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Archive 2012 · How to prevent ghosting with slow shutter speeds??
  
 
BrianO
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p.3 #1 · How to prevent ghosting with slow shutter speeds??


no_surrender wrote:
I was trying to light only the subject which I thought would have allowed me to show motion blur in the other people, but freeze the main subject. It worked for the most part, but I still ended up with some ghosting.

http://www.kcrawphotography.com/People/Dragons-Den/i-LnZjMq8/0/XL/_MG_5731-XL.jpg

...3. On camera flash used only to trigger off camera flash to their left. Ghost city.


Yeah, a 1-second exposure will do that!

Also, I don't think the flash placement was very effective; two of the guys are almost totally shadowed by the others, and none of them are really flatteringly lit IMO. A single flash was enough at that range and at your chosen ISO of 400, but I would have placed it more-centered over the lens and about a foot above head height. (That would also have allowed a faster shutter to eliminate motion blur, while still capturing the BG.)



Jan 05, 2013 at 02:36 PM
no_surrender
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p.3 #2 · How to prevent ghosting with slow shutter speeds??


BrianO wrote:
Yeah, a 1-second exposure will do that!

Also, I don't think the flash placement was very effective; two of the guys are almost totally shadowed by the others, and none of them are really flatteringly lit IMO. A single flash was enough at that range and at your chosen ISO of 400, but I would have placed it more-centered over the lens and about a foot above head height. (That would also have allowed a faster shutter to eliminate motion blur, while still capturing the BG.)


This shot wasn't used...only here to demonstrate what I was dealing with. I was flustered and rushing myself because they were about to open.

Hindsight is 20/20 and I agree, moving the flash to where you've described would have helped immensely!

The first part of my quote you have there was in regards to image 1 or 2, not the group shot.

One of these days I'm hoping to find a mentor in my local area to help guide me through some of these conditions I find myself in. In the meantime though and as always, a big thank you for always helping me here on the forums!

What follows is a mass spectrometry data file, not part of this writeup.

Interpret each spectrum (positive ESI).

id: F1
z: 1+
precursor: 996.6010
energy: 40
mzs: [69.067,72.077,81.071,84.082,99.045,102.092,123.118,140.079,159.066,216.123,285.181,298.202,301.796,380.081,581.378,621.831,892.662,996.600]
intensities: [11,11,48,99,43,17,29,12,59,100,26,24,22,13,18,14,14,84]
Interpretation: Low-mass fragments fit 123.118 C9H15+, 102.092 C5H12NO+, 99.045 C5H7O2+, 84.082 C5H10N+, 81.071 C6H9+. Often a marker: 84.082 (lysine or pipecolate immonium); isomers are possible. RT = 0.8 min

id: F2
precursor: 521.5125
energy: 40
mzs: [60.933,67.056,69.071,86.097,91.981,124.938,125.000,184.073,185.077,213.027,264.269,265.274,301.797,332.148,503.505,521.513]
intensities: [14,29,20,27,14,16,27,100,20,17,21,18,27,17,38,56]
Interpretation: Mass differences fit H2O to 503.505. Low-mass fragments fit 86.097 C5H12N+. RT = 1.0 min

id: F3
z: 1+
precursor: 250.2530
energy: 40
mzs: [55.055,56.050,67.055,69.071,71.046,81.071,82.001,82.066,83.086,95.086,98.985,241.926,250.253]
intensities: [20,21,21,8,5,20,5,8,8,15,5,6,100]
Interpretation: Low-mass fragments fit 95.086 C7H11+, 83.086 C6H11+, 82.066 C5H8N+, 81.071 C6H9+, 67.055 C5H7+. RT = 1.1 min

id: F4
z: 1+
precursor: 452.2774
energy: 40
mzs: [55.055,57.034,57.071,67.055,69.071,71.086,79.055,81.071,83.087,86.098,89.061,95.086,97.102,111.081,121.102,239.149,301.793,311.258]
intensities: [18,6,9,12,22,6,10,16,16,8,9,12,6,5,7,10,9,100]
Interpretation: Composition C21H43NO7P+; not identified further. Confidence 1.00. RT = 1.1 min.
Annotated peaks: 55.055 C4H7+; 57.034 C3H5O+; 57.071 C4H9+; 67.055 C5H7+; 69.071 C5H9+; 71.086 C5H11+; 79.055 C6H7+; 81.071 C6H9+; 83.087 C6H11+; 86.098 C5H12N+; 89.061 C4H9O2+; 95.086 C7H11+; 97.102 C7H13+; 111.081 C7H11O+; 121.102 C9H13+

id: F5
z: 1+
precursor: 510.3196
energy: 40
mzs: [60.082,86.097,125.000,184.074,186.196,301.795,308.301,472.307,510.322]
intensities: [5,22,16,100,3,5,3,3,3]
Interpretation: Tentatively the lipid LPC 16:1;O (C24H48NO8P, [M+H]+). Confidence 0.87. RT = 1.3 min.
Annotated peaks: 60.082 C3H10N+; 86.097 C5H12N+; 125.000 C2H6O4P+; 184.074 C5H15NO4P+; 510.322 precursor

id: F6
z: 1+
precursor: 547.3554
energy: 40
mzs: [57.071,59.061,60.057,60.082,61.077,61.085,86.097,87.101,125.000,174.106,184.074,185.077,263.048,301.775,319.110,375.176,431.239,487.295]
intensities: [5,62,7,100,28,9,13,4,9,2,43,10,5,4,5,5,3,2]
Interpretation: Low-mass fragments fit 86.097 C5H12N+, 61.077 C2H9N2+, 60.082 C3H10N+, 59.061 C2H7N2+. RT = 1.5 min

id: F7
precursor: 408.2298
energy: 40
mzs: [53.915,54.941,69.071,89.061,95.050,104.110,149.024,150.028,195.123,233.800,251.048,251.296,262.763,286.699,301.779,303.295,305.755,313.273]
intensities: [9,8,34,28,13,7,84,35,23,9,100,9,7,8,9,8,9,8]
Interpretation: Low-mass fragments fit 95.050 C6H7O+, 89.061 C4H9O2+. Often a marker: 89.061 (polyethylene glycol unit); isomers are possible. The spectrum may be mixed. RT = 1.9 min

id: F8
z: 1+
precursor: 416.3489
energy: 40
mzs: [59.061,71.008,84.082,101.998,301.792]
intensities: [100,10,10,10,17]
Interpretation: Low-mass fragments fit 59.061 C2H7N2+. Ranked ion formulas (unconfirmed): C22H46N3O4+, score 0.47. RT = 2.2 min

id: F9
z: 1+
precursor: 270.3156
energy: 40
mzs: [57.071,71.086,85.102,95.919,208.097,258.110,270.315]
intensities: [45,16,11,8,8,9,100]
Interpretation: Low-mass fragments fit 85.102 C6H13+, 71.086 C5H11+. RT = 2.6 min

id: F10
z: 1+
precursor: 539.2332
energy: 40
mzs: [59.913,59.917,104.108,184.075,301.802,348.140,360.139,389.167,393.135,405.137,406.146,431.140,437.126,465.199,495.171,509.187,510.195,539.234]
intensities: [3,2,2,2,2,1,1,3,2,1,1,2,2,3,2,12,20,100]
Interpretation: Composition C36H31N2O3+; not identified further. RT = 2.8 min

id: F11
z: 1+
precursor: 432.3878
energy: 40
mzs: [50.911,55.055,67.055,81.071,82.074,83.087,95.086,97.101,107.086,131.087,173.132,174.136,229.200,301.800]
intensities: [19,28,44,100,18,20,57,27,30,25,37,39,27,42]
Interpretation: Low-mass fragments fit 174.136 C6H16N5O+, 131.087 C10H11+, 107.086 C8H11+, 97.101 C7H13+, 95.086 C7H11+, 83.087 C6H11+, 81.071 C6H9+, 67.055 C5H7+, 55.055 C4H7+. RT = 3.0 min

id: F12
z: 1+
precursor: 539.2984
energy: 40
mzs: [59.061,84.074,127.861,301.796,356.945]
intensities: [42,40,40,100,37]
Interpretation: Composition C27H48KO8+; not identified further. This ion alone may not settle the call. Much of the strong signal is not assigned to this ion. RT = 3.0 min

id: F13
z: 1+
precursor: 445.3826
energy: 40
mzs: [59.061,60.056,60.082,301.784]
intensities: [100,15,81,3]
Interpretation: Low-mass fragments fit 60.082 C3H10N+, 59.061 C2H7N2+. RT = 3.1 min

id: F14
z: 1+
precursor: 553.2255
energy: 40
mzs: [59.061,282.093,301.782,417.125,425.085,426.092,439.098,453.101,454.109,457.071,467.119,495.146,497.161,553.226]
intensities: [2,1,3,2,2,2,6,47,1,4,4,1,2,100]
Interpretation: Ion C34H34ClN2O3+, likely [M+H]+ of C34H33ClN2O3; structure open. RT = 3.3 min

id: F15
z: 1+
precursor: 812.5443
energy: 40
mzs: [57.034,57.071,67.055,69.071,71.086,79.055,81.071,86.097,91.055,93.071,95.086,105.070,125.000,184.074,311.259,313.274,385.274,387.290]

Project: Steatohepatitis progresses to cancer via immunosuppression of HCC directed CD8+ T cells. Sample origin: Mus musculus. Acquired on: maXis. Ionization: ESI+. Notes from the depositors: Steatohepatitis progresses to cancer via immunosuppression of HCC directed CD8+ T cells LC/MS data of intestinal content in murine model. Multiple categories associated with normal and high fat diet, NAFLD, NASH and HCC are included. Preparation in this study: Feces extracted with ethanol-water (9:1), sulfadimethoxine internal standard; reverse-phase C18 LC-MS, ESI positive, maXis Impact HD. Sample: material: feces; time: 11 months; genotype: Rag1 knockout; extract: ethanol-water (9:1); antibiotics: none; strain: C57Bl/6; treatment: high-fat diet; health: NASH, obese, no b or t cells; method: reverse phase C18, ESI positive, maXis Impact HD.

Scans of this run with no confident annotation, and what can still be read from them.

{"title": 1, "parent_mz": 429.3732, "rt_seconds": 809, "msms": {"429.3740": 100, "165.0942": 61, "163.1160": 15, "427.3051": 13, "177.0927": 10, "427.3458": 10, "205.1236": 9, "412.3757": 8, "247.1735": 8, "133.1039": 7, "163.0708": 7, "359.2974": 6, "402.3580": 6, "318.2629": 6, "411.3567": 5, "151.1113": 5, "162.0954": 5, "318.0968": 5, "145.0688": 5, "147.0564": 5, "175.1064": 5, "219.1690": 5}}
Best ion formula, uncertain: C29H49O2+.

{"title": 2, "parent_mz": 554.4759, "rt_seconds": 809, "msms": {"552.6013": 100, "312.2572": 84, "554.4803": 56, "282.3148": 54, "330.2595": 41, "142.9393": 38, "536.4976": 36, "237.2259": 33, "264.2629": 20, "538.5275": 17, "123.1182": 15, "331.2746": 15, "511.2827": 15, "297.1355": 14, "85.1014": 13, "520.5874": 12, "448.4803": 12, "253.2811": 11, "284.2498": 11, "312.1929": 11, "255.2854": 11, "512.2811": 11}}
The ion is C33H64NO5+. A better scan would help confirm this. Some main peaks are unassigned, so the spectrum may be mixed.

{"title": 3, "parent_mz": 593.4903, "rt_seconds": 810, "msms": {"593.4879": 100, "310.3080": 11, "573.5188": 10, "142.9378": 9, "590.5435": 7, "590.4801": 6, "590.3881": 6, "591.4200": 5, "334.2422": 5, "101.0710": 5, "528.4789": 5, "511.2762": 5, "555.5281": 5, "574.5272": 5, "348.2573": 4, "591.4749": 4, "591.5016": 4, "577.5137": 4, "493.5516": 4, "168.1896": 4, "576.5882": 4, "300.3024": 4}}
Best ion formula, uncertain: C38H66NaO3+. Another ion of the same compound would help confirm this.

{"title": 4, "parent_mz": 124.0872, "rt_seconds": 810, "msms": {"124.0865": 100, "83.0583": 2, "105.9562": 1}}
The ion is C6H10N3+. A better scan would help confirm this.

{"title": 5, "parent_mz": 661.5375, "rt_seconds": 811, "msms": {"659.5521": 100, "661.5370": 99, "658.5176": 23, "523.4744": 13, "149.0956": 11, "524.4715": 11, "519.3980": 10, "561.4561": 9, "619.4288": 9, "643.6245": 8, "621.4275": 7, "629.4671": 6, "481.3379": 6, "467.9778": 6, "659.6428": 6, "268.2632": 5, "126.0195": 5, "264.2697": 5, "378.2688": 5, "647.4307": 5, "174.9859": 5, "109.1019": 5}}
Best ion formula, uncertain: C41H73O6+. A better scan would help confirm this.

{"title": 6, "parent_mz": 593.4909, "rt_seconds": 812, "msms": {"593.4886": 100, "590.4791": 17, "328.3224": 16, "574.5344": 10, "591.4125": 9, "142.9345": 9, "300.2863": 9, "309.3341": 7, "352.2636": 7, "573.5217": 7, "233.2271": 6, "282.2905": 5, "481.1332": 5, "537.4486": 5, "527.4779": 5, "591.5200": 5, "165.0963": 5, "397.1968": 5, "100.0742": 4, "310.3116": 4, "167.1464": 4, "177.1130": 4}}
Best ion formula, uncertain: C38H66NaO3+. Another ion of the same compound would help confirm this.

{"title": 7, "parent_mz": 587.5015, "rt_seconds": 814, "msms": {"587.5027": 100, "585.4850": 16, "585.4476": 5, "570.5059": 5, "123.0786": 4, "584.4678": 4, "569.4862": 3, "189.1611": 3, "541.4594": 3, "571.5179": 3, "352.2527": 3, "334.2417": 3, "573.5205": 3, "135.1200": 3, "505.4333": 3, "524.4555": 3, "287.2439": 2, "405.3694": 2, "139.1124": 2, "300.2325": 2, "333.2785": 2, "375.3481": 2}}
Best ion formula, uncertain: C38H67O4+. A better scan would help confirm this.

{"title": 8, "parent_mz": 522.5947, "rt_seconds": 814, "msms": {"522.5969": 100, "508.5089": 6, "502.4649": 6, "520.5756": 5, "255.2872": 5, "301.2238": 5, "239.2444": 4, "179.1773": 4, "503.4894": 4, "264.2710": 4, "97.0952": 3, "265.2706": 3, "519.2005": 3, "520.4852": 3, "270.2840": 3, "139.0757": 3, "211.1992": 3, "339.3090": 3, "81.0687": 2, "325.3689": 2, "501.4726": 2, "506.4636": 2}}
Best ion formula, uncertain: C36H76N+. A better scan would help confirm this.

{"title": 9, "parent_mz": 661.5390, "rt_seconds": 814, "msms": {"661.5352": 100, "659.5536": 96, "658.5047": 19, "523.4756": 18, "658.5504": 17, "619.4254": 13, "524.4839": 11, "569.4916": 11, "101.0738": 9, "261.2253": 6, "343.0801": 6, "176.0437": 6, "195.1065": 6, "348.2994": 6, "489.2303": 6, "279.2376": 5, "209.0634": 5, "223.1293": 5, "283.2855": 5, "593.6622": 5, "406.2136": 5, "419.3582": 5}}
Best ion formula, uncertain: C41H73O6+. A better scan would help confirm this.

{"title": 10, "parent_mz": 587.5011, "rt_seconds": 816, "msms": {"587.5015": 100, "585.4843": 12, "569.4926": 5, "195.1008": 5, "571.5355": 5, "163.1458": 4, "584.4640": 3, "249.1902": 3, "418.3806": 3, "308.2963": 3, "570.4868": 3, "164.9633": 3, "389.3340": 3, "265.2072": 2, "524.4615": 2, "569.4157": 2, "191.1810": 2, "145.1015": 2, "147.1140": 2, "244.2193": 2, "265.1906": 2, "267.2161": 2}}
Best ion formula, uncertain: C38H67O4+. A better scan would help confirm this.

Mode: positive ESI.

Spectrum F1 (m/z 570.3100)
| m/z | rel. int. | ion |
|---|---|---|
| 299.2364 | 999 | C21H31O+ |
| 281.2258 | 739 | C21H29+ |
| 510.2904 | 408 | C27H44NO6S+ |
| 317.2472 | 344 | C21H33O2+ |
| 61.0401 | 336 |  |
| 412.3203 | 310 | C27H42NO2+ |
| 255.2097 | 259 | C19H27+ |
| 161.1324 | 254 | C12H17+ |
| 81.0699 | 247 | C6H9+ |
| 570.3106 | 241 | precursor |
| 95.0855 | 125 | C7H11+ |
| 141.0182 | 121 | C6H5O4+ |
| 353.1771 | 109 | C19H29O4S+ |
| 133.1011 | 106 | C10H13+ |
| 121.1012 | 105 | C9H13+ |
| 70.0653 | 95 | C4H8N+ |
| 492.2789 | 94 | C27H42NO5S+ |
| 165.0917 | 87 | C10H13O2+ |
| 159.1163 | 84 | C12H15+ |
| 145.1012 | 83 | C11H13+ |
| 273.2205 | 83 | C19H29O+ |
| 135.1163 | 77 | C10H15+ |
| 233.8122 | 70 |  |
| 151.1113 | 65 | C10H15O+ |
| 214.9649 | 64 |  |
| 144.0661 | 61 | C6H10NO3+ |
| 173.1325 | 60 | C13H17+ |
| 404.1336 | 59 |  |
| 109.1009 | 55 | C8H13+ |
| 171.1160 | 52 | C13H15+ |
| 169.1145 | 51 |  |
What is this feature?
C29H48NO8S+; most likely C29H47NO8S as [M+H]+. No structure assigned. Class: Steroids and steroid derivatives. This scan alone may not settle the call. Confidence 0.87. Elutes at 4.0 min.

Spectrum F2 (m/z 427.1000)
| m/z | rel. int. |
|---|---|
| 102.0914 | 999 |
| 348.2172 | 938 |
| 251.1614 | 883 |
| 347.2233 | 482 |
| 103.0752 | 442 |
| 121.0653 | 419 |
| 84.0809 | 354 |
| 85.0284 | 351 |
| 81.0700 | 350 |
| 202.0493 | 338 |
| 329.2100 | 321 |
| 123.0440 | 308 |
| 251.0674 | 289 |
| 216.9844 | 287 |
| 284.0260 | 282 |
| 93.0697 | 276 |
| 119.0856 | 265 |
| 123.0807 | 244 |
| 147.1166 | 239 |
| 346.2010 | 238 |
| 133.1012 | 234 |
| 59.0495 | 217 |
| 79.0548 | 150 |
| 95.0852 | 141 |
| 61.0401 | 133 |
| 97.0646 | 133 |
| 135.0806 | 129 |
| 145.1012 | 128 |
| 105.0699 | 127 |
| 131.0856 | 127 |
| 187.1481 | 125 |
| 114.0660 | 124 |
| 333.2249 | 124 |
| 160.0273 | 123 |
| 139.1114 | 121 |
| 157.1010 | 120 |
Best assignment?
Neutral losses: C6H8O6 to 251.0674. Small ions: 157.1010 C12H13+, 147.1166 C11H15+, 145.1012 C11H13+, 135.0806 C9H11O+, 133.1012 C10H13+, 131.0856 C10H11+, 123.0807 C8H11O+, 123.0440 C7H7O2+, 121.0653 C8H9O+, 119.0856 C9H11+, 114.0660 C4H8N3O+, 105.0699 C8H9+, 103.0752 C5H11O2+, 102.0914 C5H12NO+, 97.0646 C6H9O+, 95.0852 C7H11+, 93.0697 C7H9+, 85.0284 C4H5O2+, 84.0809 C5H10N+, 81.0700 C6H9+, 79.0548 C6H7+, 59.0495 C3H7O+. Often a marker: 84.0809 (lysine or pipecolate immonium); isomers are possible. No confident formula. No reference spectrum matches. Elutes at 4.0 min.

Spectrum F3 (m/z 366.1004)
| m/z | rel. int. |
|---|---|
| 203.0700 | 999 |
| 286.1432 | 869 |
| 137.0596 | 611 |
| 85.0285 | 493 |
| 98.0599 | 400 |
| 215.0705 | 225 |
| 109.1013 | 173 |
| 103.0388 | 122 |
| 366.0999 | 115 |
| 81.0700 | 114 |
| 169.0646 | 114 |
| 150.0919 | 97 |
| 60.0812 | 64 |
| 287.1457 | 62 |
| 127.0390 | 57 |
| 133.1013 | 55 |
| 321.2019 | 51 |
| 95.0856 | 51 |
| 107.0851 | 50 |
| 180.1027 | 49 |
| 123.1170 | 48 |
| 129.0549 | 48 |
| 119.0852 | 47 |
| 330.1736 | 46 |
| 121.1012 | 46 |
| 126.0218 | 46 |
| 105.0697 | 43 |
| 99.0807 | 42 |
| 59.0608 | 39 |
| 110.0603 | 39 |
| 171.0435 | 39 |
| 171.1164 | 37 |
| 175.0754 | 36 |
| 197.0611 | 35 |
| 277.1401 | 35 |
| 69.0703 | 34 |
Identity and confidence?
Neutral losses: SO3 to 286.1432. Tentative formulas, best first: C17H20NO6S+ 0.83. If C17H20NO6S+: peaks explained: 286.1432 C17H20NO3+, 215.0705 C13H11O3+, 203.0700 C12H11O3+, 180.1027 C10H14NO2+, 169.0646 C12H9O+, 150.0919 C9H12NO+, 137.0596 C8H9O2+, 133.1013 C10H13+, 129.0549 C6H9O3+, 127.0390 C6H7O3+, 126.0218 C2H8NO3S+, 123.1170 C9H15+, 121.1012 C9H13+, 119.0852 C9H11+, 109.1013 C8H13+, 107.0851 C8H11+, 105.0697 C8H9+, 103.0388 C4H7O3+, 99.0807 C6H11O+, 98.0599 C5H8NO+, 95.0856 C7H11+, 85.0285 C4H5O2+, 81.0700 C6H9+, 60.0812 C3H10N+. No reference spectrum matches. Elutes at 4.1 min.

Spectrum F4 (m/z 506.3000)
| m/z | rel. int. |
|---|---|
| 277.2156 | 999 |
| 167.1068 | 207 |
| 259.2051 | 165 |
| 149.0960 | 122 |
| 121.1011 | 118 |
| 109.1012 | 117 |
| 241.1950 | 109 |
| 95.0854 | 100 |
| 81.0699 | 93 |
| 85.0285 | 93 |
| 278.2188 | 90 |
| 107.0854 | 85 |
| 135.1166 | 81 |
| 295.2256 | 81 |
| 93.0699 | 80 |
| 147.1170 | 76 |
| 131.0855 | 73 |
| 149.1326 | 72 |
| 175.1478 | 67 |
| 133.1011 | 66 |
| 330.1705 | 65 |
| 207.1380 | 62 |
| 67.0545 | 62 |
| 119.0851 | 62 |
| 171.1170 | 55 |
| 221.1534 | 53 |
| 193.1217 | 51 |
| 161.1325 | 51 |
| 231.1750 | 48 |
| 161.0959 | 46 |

Kevin



Jan 05, 2013 at 03:06 PM
BrianO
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p.3 #3 · How to prevent ghosting with slow shutter speeds??


no_surrender wrote:
...The first part of my quote you have there was in regards to image 1 or 2, not the group shot.


Yeah, I meant to cut that part out and lead with the photo; my hand must have slipped on my touch pad.

Anyway, keep up the practice. Thank goodness for digital! When I was getting started everything was on film, and we'd have to wait hours (and sometimes days) to get feedback on our shots, not to mention the per-picture costs associated with film and processing.



Jan 05, 2013 at 03:17 PM
basehorhonda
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p.3 #4 · How to prevent ghosting with slow shutter speeds??


The thing that I was thinking about after reading this post is that sometimes you have to know the limitations of your equipment. While Im sure you could have pulled off these photos with your equipment, sometime you just have to concede that your equipment just isnt good enough. If your body shoots poor images at anything over iso 800, then you have to realize that. Also once you realized that you were getting some ghosting, then you need to realize that the shot you want you just wont be able to pull it off. I understand about wanting the nice glow of the tree and etc, but if its not working, then you just need to worry about getting the subject right, since that is the most important thing anyways.

Im not trying to beat you up, I really am not. Just throwing in my .02. Trust me Ive been in your shoes before. Good luck on your future shoots.



Jan 06, 2013 at 06:14 PM
Rodolfo Paiz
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p.3 #5 · How to prevent ghosting with slow shutter speeds??


basehorhonda wrote:
The thing that I was thinking about after reading this post is that sometimes you have to know the limitations of your equipment. While Im sure you could have pulled off these photos with your equipment, sometime you just have to concede that your equipment just isnt good enough. If your body shoots poor images at anything over iso 800, then you have to realize that.


Agreed with all your points. Just notice he's using a 5D2, which is certainly capable of good ISO 3200 and he hasn't yet had the courage to push it beyond ISO 400 IIRC. You're right in that one must work within the limitations of the gear (or change gear), but in this case he hasn't hit those limits yet.



Jan 06, 2013 at 09:39 PM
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